Welcome to CBE’s Library

Tip: to find an exact phrase or title, enclose it in quotation marks.

No one says the word “failure” out loud, of course. No one would dare. But when marriage is the ideal that everyone is working toward, anything that falls short feels like you did something wrong.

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When I was six I asked my father, “Daddy, why can’t Mommy be a deacon?” I don’t remember my father’s response, but I remember puzzling over gender roles in my Southern church from an early age.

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The few men who have kissed me did not ask my permission first. They didn’t ask if I wanted their tongues in my mouth, or about any of the other things they’ve tried either. It seems this is the standard today—even among Christians. 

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It can be disorienting to grow up with such strong messages about men, women, and “biblical” roles. At times it feels like an inescapable pressure. Because very little is overt, the pressure feels phantom.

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How should we deal with the Beauty and the Beast motif in our culture? Particularly, how do we deal with this motif in the era of #MeToo and #ChurchToo?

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When Justin got down on one knee—on the day we chose months before—and opened the box to reveal the ring we picked out together, I didn’t feel a rush of dumbfounded amazement. But I didn’t miss that at all. The joyful expectancy of our special day was a tremendous gift—as was the chance to pour my energy into creative expressions of my love for Justin. He and I also kept our plans a secret from each other, so surprise still marked the day.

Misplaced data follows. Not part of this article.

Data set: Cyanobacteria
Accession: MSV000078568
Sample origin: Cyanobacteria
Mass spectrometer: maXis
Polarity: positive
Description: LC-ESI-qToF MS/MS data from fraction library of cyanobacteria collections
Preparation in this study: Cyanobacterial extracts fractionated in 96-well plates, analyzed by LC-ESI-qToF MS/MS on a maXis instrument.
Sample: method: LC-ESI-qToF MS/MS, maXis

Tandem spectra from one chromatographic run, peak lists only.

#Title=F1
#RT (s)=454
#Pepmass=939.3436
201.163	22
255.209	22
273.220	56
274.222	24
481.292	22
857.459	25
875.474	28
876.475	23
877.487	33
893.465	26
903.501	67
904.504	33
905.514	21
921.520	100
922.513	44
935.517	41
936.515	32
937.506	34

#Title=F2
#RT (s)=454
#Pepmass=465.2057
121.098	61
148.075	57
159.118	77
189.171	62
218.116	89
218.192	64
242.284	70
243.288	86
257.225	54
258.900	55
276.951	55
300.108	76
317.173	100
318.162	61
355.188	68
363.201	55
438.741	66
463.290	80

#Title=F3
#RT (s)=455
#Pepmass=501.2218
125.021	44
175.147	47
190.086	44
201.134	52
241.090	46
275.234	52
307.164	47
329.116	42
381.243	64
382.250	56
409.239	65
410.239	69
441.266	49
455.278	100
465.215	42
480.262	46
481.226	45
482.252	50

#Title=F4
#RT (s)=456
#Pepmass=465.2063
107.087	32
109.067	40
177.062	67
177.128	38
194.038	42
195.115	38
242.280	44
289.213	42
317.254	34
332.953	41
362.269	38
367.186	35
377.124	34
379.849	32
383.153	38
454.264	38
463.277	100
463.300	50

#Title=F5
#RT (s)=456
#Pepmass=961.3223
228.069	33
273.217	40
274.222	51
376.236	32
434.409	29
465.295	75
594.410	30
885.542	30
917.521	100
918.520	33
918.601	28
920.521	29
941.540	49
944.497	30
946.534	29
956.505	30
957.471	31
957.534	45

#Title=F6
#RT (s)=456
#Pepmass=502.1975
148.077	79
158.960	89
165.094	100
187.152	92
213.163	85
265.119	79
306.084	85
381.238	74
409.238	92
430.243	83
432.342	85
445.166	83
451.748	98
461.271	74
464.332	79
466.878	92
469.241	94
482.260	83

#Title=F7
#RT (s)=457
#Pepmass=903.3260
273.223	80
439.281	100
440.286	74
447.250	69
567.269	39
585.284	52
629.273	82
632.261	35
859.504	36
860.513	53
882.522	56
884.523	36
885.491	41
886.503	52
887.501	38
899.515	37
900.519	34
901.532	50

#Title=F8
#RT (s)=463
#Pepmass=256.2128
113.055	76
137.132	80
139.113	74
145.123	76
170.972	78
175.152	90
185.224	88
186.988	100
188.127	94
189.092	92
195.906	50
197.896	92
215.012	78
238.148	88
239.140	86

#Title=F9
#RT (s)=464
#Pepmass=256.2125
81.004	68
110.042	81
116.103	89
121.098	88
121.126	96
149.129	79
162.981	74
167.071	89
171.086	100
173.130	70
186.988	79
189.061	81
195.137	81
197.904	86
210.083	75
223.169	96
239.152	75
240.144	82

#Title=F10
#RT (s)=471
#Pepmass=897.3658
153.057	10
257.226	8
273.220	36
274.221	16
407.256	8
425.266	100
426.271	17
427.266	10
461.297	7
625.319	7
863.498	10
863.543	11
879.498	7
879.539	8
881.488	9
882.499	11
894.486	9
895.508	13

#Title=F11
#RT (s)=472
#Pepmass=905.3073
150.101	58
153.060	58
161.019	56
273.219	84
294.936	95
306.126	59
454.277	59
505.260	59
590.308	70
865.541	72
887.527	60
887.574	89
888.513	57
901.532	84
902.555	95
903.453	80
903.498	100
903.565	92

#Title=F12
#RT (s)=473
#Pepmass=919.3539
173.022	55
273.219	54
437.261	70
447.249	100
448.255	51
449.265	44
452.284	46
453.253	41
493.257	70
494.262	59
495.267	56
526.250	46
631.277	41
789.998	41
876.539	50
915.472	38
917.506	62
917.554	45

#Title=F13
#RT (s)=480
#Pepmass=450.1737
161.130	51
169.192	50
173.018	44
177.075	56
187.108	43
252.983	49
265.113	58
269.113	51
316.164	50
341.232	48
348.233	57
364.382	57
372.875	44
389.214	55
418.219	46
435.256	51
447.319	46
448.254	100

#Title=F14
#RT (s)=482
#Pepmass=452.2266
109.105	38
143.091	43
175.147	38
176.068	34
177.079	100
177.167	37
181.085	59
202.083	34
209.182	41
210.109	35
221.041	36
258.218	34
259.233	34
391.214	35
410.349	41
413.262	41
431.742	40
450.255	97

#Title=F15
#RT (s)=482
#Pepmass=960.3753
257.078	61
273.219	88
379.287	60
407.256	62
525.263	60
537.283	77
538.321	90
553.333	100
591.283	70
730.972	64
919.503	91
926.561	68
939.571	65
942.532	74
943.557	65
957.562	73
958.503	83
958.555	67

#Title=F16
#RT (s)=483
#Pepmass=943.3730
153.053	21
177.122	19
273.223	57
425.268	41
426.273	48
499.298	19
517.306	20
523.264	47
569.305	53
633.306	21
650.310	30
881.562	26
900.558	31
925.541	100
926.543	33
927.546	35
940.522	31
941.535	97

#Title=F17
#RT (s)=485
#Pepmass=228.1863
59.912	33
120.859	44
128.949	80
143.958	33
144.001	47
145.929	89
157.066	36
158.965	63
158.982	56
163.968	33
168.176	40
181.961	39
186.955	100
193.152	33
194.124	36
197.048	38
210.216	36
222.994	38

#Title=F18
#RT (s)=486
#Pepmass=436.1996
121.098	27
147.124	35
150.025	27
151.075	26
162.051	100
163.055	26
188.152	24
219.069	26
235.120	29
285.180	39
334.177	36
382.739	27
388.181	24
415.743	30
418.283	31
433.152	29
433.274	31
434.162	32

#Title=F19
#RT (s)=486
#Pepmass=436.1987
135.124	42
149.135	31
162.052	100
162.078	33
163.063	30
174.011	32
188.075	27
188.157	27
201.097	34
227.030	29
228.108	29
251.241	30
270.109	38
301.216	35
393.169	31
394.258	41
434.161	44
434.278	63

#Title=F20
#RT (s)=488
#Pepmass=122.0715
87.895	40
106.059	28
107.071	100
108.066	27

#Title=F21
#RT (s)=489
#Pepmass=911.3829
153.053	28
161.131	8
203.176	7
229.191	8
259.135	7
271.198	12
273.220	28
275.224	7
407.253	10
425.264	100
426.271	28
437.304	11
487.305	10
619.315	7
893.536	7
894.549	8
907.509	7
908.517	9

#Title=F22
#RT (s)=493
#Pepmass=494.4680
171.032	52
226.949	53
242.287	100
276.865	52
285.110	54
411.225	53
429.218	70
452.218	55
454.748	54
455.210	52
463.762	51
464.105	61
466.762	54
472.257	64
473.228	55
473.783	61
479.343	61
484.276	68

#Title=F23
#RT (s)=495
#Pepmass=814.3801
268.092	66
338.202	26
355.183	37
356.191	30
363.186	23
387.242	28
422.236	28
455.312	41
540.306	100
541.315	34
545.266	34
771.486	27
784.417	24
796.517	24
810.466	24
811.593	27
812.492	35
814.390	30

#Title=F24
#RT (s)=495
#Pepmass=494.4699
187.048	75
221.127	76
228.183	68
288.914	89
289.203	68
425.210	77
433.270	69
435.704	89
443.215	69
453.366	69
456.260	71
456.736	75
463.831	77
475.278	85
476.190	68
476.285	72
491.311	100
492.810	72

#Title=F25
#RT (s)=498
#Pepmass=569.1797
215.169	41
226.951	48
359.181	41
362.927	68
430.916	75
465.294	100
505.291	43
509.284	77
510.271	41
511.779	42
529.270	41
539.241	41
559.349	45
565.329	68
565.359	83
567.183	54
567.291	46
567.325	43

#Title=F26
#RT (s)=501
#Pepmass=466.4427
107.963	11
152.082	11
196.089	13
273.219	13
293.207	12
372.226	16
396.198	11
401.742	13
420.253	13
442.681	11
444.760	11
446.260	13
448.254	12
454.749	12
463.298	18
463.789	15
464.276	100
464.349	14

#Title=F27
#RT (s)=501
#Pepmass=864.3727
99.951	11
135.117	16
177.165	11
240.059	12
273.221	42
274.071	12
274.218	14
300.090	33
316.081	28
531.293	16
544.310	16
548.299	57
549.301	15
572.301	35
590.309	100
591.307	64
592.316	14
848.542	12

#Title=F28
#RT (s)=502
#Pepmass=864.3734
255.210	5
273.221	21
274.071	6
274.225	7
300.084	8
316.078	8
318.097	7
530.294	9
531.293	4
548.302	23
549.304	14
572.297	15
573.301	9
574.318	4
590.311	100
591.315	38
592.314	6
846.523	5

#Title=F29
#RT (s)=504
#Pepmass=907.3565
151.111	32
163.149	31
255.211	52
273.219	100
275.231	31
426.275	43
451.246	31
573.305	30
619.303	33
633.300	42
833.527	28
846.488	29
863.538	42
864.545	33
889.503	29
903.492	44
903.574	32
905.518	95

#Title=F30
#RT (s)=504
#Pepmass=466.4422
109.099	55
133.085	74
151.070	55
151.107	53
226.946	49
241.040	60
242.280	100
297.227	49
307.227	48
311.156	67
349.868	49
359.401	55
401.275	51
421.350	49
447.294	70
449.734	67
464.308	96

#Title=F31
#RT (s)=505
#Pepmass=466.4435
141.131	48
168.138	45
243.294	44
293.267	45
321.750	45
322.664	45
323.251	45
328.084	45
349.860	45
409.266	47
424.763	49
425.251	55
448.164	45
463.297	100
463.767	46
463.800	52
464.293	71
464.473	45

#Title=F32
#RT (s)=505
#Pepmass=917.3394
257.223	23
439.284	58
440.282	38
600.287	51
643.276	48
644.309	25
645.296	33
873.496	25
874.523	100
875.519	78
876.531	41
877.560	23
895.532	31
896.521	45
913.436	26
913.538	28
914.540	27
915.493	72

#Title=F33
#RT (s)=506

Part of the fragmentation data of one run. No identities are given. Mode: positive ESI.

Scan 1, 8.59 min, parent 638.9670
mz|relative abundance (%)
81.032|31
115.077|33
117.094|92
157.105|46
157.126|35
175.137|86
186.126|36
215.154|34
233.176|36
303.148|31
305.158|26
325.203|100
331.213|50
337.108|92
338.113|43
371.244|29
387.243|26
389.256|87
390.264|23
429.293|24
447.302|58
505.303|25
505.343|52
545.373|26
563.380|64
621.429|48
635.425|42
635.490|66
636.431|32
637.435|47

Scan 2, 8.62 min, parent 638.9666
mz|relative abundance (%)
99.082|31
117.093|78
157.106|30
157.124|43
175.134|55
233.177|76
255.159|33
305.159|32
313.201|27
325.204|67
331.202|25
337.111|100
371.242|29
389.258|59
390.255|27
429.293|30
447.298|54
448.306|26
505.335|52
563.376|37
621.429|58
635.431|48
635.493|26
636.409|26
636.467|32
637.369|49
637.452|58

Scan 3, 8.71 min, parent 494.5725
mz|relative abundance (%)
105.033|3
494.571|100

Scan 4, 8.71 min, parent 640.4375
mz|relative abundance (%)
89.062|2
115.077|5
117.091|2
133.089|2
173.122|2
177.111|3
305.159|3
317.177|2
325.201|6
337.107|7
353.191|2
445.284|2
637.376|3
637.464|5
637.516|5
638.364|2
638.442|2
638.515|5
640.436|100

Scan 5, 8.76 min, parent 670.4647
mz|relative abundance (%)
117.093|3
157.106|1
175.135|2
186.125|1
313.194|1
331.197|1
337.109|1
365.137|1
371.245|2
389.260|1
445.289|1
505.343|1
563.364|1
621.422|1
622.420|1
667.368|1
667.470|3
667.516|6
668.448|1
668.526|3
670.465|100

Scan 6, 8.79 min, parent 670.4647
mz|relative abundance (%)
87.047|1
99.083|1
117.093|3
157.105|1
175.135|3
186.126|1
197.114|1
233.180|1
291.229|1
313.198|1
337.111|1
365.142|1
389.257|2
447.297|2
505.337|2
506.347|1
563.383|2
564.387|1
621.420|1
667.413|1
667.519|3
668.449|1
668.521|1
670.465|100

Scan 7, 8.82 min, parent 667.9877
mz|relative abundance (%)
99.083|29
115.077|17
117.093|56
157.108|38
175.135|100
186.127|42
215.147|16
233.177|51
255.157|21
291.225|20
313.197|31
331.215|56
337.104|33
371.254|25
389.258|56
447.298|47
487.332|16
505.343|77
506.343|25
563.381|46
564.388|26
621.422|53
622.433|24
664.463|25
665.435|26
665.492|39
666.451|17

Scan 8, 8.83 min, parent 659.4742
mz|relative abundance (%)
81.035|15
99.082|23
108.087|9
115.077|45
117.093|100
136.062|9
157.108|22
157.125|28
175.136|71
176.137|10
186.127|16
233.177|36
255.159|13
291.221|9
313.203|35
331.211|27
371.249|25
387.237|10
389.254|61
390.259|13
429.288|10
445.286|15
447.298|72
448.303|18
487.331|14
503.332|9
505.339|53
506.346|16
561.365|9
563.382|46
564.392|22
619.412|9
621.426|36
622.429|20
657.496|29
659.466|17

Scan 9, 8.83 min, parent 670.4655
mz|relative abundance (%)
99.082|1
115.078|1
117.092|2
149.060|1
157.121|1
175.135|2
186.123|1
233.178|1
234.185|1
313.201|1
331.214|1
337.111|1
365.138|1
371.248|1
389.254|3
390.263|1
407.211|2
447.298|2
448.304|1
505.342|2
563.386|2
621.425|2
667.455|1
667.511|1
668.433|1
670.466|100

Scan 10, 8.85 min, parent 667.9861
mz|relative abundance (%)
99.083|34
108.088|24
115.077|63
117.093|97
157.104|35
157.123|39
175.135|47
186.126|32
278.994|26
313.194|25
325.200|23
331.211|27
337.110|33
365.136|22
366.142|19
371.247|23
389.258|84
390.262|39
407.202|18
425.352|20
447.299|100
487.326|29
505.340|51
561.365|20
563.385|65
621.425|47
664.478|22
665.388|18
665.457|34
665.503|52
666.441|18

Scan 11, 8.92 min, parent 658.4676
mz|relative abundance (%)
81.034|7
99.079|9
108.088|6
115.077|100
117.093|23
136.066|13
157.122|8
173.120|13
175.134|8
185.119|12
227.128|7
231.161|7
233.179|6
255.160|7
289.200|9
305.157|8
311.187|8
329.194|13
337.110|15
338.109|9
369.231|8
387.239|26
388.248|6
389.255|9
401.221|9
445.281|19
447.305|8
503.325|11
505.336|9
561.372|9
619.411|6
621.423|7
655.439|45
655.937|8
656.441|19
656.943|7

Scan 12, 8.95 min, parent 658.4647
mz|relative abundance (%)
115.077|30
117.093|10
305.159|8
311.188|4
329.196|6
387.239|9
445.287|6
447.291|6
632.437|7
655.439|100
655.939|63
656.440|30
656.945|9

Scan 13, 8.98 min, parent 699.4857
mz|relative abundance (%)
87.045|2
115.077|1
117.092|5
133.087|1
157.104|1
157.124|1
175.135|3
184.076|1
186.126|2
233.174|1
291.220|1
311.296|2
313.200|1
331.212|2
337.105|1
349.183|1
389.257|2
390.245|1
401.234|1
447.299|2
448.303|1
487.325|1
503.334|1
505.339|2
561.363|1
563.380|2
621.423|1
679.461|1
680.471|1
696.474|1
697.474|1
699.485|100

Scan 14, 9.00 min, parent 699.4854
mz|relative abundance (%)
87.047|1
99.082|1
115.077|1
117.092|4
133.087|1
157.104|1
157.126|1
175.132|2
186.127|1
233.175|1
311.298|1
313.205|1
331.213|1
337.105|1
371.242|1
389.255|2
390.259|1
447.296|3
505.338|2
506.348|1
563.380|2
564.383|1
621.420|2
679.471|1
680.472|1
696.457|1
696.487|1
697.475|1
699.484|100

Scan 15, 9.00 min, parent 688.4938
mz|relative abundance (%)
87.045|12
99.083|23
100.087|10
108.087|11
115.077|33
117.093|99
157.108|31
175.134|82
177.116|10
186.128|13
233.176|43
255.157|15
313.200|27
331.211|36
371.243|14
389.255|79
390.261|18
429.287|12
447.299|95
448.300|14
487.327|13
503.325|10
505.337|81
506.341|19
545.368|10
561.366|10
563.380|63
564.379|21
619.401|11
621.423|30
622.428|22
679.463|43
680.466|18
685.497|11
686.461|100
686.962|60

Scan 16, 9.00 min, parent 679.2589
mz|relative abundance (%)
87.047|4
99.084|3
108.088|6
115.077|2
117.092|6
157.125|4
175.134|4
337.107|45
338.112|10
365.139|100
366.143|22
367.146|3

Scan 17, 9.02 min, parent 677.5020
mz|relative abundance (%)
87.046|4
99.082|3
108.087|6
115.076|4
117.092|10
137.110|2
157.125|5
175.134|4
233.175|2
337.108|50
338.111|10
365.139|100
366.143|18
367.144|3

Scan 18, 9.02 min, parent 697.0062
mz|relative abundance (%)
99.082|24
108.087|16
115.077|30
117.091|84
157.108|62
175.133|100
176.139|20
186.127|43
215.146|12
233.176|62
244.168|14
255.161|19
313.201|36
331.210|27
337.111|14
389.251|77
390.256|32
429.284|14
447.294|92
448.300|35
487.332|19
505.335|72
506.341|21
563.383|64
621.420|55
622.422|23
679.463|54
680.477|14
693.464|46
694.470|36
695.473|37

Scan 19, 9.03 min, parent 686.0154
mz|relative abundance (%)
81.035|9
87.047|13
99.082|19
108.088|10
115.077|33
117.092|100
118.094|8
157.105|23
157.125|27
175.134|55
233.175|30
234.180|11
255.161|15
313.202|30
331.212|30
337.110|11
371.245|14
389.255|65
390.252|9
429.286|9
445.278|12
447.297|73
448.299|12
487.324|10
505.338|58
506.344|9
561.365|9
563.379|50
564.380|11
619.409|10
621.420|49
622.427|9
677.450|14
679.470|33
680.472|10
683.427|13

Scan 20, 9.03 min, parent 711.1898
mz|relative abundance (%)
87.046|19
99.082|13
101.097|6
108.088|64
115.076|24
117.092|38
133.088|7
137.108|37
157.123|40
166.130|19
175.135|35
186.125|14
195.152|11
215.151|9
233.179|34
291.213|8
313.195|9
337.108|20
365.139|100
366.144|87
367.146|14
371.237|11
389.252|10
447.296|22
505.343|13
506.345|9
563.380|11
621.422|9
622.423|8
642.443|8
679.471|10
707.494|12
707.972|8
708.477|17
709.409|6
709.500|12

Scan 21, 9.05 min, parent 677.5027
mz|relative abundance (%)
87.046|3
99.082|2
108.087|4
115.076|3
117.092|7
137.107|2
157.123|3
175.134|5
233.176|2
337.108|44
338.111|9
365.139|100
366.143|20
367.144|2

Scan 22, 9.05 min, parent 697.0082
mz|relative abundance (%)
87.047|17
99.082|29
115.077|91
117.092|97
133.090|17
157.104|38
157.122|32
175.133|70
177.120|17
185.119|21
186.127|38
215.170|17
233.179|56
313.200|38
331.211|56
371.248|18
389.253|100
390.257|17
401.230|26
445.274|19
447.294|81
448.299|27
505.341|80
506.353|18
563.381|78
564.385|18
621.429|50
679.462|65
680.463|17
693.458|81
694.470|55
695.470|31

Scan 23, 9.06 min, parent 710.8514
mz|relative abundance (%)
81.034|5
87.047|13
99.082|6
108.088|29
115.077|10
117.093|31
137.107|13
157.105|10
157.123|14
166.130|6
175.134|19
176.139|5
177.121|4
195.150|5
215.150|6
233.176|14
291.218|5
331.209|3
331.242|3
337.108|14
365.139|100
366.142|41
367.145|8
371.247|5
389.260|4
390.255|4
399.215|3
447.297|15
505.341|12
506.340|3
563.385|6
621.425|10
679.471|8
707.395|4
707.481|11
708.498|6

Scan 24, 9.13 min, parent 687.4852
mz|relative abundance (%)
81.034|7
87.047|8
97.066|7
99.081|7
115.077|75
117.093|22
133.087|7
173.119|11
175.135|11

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You’re not pretty enough. I’ve heard that voice in my head ever since I was a little girl. It didn’t matter if I got straight A’s, if my poem won a contest in school, if I succeeded in a spelling bee. As I grew older, the voice became more shrill when I realized that, according to culture, beauty was destined to define my relationships, as well as my inherent worth. 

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Apollos was an impressive speaker; he was eloquent, knowledgeable, fervent, and bold. Priscilla and her husband, Aquila were in a synagogue in Ephesus one Sabbath,[1] listening to him speak about Jesus when they noticed something lacking in his message. Apollos did not know about Christian baptism.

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Oral tradition is important for an egalitarian understanding of the Bible—its origins, development, nature, and relevance—because women were among the key players in this stage of the Bible’s development.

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Consent: a word so bland I once found it almost ugly. Why would I base my framework for romantic relationships on a word as flippant and perfunctory as a waiver to have my photo taken? Bodies and relationships are deeply important to me as a Christian. Naturally, sex is also deeply important to me. Even after I left purity culture behind, I still searched for a rich, God-honoring sexual ethic. Consent seemed like a pretty bare standard for behavior.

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